My take on rude comments in our blogs
I have recent encounters with visitors who post comments that rudely attack other people.
One example is that reader from Valencia City in Bukidnon who posted expletives against their former mayor. He has accused the former chief executive of alleged corruption, tolerating drug trade, and spawning extra-judicial killings.
The comment was attached to “Reporter’s Notebook: Bukidnon politics: still a family affair,” which I posted on April 3. It was a report by MindaNews editor H. Marcos Mordeno.
The reputation of the mayor was really questioned, especially after losing a reelection bid.
There was this blogger, too, who vent snide on my post on Davao’s Chevrolet taxi cabs. It was annoying, to be honest, but amusing above all because it revealed the person behind the blog.
At least, she provided a link to her blog, which helped me see she was just thinking out loud.
That’s my point. Bloggers should be accountable for the comments they make.
I have no problems with those rude comments.
I personally think blogging is a form of our freedom of expression. The last time I checked, we are still in a free country!
But I personally believe those who make these kinds of comments should not be anonymous. It is unfair for the administrator of a blog to be a possible target of the ire of the attacked person.
There are recent calls for responsible blogging. Yes, I find it an important consideration not only for lofty “world peace” ideals, but a practical one even for a blogger’s own protection.
I believe blogging should be used by individuals and organizations for useful self expression. It is a gift for any able user.
But I think there should be enough space reserved for respect and fairness— crucial ideals in a civilized world like ours.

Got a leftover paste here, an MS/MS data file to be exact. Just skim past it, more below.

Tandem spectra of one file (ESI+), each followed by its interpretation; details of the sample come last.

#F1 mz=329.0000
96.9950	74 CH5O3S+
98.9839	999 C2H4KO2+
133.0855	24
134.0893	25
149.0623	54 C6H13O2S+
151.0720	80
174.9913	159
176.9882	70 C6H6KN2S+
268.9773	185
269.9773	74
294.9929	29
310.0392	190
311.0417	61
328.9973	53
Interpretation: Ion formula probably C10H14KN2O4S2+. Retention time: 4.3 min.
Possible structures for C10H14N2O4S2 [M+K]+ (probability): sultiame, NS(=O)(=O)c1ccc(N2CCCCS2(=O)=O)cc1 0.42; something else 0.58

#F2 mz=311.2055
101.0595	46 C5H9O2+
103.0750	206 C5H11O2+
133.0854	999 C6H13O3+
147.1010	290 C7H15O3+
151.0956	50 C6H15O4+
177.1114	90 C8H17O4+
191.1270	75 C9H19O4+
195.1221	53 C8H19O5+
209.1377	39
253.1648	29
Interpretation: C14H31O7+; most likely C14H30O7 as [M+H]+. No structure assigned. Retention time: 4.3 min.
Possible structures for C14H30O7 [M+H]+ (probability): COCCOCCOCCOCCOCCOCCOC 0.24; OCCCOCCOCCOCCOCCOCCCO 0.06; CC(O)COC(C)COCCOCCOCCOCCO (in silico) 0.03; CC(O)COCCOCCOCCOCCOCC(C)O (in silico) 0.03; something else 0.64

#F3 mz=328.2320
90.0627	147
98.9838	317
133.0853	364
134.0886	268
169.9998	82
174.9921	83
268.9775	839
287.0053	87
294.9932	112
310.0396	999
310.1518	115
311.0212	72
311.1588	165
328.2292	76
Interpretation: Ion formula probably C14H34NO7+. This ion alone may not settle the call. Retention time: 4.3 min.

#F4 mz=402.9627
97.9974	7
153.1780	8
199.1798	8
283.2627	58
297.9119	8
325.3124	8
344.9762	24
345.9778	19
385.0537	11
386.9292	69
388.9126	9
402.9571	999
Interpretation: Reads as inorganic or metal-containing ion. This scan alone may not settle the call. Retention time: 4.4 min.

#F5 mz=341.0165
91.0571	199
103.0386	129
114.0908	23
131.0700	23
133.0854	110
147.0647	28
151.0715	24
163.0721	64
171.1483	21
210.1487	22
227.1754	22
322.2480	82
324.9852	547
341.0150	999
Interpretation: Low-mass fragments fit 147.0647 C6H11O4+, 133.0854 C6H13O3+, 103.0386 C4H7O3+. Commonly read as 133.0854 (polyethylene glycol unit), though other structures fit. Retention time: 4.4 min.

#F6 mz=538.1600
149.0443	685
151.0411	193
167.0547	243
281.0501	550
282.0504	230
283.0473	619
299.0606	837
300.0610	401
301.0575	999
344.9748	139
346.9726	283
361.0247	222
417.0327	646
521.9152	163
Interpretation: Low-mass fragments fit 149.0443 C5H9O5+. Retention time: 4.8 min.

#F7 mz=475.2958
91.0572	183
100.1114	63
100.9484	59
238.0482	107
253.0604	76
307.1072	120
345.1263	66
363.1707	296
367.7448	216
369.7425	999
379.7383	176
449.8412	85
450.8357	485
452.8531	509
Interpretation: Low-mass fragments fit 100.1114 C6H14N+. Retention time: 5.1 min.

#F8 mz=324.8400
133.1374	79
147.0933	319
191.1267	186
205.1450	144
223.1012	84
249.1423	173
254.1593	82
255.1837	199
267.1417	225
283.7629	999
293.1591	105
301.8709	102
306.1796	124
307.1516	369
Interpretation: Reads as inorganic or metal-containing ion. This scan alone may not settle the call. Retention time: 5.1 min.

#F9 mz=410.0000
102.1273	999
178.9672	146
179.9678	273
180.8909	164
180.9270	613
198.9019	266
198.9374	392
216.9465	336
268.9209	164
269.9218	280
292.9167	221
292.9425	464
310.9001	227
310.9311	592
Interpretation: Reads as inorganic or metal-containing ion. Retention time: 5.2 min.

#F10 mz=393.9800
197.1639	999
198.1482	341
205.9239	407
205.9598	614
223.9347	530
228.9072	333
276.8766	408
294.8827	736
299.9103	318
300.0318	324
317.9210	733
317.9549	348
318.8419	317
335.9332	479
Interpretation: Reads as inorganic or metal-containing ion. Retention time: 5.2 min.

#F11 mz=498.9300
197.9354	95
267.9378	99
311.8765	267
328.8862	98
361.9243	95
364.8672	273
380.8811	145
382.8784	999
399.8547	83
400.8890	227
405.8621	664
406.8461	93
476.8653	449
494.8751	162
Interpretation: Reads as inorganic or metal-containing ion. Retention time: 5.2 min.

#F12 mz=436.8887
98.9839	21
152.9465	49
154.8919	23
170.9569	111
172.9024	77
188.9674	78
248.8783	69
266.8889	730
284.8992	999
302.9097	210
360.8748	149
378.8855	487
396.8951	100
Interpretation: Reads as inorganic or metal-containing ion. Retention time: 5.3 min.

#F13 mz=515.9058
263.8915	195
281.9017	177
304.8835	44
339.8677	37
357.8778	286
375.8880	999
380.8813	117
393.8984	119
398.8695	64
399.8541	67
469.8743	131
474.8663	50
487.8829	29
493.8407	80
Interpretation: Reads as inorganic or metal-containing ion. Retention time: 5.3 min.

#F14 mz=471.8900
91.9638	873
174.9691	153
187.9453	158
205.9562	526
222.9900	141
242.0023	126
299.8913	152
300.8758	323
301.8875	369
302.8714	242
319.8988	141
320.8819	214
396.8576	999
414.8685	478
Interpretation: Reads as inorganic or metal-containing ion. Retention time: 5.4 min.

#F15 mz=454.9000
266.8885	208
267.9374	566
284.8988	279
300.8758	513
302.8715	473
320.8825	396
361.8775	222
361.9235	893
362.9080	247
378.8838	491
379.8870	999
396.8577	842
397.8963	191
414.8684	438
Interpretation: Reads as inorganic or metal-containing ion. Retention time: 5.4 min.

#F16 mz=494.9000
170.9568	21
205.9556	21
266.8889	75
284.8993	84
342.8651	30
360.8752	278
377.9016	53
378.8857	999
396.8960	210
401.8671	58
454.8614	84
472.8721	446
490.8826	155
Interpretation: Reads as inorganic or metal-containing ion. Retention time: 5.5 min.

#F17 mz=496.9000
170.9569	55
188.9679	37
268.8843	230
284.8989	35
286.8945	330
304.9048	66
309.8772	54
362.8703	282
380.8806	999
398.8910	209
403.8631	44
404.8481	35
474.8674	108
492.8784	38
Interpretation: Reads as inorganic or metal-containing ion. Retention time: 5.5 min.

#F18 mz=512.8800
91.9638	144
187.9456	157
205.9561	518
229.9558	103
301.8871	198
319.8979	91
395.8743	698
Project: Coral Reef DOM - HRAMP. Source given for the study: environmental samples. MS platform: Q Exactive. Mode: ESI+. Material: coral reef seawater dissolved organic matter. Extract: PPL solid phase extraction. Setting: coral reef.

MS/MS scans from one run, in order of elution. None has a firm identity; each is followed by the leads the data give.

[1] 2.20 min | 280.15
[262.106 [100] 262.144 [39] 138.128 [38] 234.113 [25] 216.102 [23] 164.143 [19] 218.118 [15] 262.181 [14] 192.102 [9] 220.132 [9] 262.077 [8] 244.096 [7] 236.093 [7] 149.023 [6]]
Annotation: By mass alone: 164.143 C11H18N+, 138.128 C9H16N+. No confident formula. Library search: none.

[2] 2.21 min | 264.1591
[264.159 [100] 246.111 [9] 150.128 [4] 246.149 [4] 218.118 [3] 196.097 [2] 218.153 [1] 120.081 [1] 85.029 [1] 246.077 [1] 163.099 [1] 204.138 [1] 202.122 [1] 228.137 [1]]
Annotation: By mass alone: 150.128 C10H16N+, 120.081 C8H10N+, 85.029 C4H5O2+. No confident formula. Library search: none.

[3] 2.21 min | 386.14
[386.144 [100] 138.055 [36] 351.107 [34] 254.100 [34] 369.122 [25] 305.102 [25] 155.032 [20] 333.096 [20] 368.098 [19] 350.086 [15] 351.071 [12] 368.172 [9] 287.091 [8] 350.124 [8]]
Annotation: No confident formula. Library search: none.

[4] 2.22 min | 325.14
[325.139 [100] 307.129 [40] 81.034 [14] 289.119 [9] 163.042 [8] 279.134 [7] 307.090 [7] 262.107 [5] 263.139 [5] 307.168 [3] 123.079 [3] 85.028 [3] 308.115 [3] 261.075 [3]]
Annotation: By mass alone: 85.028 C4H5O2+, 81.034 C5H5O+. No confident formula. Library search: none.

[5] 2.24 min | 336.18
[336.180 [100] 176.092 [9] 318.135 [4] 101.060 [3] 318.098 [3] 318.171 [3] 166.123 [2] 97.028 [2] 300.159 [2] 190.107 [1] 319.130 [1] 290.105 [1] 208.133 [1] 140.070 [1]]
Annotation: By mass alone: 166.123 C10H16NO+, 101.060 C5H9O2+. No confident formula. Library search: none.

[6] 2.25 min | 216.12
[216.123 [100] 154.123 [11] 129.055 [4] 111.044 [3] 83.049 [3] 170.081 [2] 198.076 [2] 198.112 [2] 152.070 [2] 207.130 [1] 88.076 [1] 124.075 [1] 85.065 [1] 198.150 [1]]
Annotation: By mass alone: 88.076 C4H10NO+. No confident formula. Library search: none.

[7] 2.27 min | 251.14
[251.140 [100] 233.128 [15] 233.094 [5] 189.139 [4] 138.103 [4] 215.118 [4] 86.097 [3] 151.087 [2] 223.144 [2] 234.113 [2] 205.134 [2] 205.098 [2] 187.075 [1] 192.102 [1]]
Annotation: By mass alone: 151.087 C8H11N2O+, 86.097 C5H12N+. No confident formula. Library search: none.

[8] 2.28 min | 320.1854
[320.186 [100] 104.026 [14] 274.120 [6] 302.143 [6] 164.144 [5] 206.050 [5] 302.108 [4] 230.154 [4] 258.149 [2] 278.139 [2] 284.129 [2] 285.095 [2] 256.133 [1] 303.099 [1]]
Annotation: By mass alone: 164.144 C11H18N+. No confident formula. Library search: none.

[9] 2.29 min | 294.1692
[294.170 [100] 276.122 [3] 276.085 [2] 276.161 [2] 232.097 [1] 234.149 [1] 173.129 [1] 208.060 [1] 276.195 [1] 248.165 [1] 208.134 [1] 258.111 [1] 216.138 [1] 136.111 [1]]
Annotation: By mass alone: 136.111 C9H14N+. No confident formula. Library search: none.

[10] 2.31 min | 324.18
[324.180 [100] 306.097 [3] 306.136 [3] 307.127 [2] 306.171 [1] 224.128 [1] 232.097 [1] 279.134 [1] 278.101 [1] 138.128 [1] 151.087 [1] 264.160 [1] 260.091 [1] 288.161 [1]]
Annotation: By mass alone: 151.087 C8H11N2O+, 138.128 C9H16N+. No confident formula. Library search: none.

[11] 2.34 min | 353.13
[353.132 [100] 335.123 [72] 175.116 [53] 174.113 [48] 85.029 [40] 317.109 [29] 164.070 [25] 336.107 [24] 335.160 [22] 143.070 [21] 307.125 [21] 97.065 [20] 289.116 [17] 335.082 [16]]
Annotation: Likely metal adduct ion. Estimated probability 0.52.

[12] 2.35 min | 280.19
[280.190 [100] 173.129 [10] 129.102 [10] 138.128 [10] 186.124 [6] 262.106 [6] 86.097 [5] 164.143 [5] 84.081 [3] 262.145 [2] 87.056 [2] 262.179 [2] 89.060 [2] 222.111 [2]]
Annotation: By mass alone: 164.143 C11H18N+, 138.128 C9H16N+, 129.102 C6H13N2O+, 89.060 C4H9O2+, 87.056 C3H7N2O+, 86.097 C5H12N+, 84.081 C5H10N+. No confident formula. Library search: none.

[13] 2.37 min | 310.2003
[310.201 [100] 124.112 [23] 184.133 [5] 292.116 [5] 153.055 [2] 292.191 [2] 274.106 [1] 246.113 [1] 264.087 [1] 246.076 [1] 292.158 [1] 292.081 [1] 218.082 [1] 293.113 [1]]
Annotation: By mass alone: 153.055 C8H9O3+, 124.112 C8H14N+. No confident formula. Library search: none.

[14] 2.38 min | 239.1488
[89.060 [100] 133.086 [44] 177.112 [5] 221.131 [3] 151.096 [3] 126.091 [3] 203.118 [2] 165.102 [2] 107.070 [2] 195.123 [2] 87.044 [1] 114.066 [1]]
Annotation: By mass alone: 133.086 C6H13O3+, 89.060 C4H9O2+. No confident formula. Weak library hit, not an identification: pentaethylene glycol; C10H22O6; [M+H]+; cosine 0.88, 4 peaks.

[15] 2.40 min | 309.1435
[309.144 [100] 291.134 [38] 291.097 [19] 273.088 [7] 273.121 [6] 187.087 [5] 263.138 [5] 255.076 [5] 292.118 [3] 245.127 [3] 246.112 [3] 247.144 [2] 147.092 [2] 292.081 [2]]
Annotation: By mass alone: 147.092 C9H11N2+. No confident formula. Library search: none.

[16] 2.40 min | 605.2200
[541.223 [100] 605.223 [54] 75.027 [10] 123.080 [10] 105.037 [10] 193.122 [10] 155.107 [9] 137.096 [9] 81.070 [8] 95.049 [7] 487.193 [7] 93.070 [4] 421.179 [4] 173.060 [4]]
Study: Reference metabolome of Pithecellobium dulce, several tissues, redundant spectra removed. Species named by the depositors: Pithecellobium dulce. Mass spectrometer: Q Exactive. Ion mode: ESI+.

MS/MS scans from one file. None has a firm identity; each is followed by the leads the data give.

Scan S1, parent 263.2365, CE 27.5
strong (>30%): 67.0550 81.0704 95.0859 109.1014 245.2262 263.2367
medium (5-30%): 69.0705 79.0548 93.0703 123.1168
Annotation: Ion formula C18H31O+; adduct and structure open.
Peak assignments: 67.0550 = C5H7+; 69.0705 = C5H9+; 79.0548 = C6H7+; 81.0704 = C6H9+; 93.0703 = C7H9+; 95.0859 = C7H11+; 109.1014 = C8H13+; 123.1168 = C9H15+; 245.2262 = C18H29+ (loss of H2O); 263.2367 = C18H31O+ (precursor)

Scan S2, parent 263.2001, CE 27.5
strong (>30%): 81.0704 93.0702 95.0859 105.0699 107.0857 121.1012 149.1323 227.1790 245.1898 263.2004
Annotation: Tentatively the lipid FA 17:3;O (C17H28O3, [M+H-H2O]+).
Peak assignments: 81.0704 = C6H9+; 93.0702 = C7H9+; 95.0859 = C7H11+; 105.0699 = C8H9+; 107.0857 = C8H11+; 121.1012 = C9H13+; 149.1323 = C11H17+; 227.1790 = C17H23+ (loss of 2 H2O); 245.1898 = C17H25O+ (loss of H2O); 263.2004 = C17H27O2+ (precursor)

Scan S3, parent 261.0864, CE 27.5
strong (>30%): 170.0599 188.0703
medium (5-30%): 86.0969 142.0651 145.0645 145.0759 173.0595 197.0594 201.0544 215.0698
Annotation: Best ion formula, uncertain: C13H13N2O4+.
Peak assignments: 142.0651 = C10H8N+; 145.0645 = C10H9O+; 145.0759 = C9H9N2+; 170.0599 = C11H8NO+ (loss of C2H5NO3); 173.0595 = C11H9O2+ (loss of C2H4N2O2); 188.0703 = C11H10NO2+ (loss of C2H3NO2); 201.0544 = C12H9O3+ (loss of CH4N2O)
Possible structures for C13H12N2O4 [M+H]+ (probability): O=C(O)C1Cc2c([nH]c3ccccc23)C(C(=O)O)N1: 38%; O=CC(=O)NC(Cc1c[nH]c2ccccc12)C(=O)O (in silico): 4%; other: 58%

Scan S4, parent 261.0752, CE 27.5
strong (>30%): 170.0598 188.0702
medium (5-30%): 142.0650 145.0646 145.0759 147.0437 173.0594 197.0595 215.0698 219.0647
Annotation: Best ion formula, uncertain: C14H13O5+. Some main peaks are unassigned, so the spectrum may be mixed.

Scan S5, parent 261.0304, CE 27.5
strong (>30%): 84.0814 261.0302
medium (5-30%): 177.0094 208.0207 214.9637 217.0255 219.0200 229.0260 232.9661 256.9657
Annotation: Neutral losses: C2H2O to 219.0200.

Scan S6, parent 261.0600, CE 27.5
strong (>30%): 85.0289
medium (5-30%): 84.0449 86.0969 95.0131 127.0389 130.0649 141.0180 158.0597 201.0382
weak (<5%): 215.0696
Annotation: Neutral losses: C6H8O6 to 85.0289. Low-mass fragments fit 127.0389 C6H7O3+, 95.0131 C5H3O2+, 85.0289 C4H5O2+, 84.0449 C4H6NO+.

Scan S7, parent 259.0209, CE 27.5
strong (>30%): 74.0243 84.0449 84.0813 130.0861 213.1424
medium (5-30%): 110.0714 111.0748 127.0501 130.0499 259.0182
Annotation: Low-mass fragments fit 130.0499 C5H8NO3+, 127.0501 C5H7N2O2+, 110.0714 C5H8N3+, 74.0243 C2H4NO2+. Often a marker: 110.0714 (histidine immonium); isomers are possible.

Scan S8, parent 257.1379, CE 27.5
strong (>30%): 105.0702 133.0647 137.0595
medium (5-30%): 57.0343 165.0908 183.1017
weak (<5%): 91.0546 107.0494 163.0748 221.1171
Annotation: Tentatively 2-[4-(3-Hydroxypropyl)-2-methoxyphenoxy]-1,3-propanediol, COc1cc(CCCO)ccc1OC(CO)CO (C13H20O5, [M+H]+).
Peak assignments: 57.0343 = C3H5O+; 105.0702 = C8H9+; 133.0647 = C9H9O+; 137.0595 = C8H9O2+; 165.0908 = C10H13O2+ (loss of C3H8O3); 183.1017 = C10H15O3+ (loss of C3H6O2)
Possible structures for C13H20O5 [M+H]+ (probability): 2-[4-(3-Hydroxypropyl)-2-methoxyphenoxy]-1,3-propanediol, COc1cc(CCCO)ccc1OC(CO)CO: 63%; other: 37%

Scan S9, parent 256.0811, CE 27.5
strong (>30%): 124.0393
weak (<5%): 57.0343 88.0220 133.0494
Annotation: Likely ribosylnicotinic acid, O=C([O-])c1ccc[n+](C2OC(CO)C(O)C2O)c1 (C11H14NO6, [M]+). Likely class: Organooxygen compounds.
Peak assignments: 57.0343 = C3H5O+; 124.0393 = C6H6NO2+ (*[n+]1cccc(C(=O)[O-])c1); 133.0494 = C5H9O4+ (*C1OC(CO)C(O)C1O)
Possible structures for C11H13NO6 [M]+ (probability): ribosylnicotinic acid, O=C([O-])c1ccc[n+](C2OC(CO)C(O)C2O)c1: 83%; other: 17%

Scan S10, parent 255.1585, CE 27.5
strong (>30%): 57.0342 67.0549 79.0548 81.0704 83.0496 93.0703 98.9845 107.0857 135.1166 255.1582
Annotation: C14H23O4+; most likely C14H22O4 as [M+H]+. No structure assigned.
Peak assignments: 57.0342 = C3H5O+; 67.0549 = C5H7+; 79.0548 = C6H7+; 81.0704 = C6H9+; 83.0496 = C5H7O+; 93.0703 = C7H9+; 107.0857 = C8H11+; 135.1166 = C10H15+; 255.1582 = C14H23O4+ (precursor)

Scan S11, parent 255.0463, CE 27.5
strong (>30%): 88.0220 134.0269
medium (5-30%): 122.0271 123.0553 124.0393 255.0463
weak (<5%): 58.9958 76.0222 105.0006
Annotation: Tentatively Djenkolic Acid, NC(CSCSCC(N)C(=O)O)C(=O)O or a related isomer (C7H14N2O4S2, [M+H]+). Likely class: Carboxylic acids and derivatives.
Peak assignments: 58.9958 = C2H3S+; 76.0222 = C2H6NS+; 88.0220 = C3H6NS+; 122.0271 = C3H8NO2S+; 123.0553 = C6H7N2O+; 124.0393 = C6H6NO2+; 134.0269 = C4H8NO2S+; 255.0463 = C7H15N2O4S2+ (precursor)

Hoping that hooligans among bloggers will understand the value of respect, I placed my own page for “Reminders on Posting Comments.” The page is actually meant to supposedly protect me from possible reprisal for allowing the entries.
I choose this over a moderated feedback scheme, which gives me additional work to sift every comment like a policeman eyeing on the suspects.
But I will purge (in moderation) comments coming from those who ignored my appeal — for forcing me to do it.
James A. Warholic posted on July 24, 2004 this entry (excerpt) at the Cyberjournalist.com blog (where you could find the set of code of ethics I’m using at Istambay),
And I quote:
“Here are two more nice blog ethics rules, that are rarely subscribed to:
“I will never ban a person, or delete a comment from my blog, merely because I disagree with the person, or feel the comment is too aggressive in its advocacy of a different point of view.”
“If I feel I must consider banning a person from my blog site, I will always warn and attempt to contact the person prior to blocking their ability to view, or comment on, my blog.”
That’s fair enough for me.
In as much as we wanted to give free space for others to say their piece, we didn’t want them to have “no balls” for it.
After all, the blogs attached to our names are our domains and are under our sole control. We have the right to protect ourselves.
We should call the shots.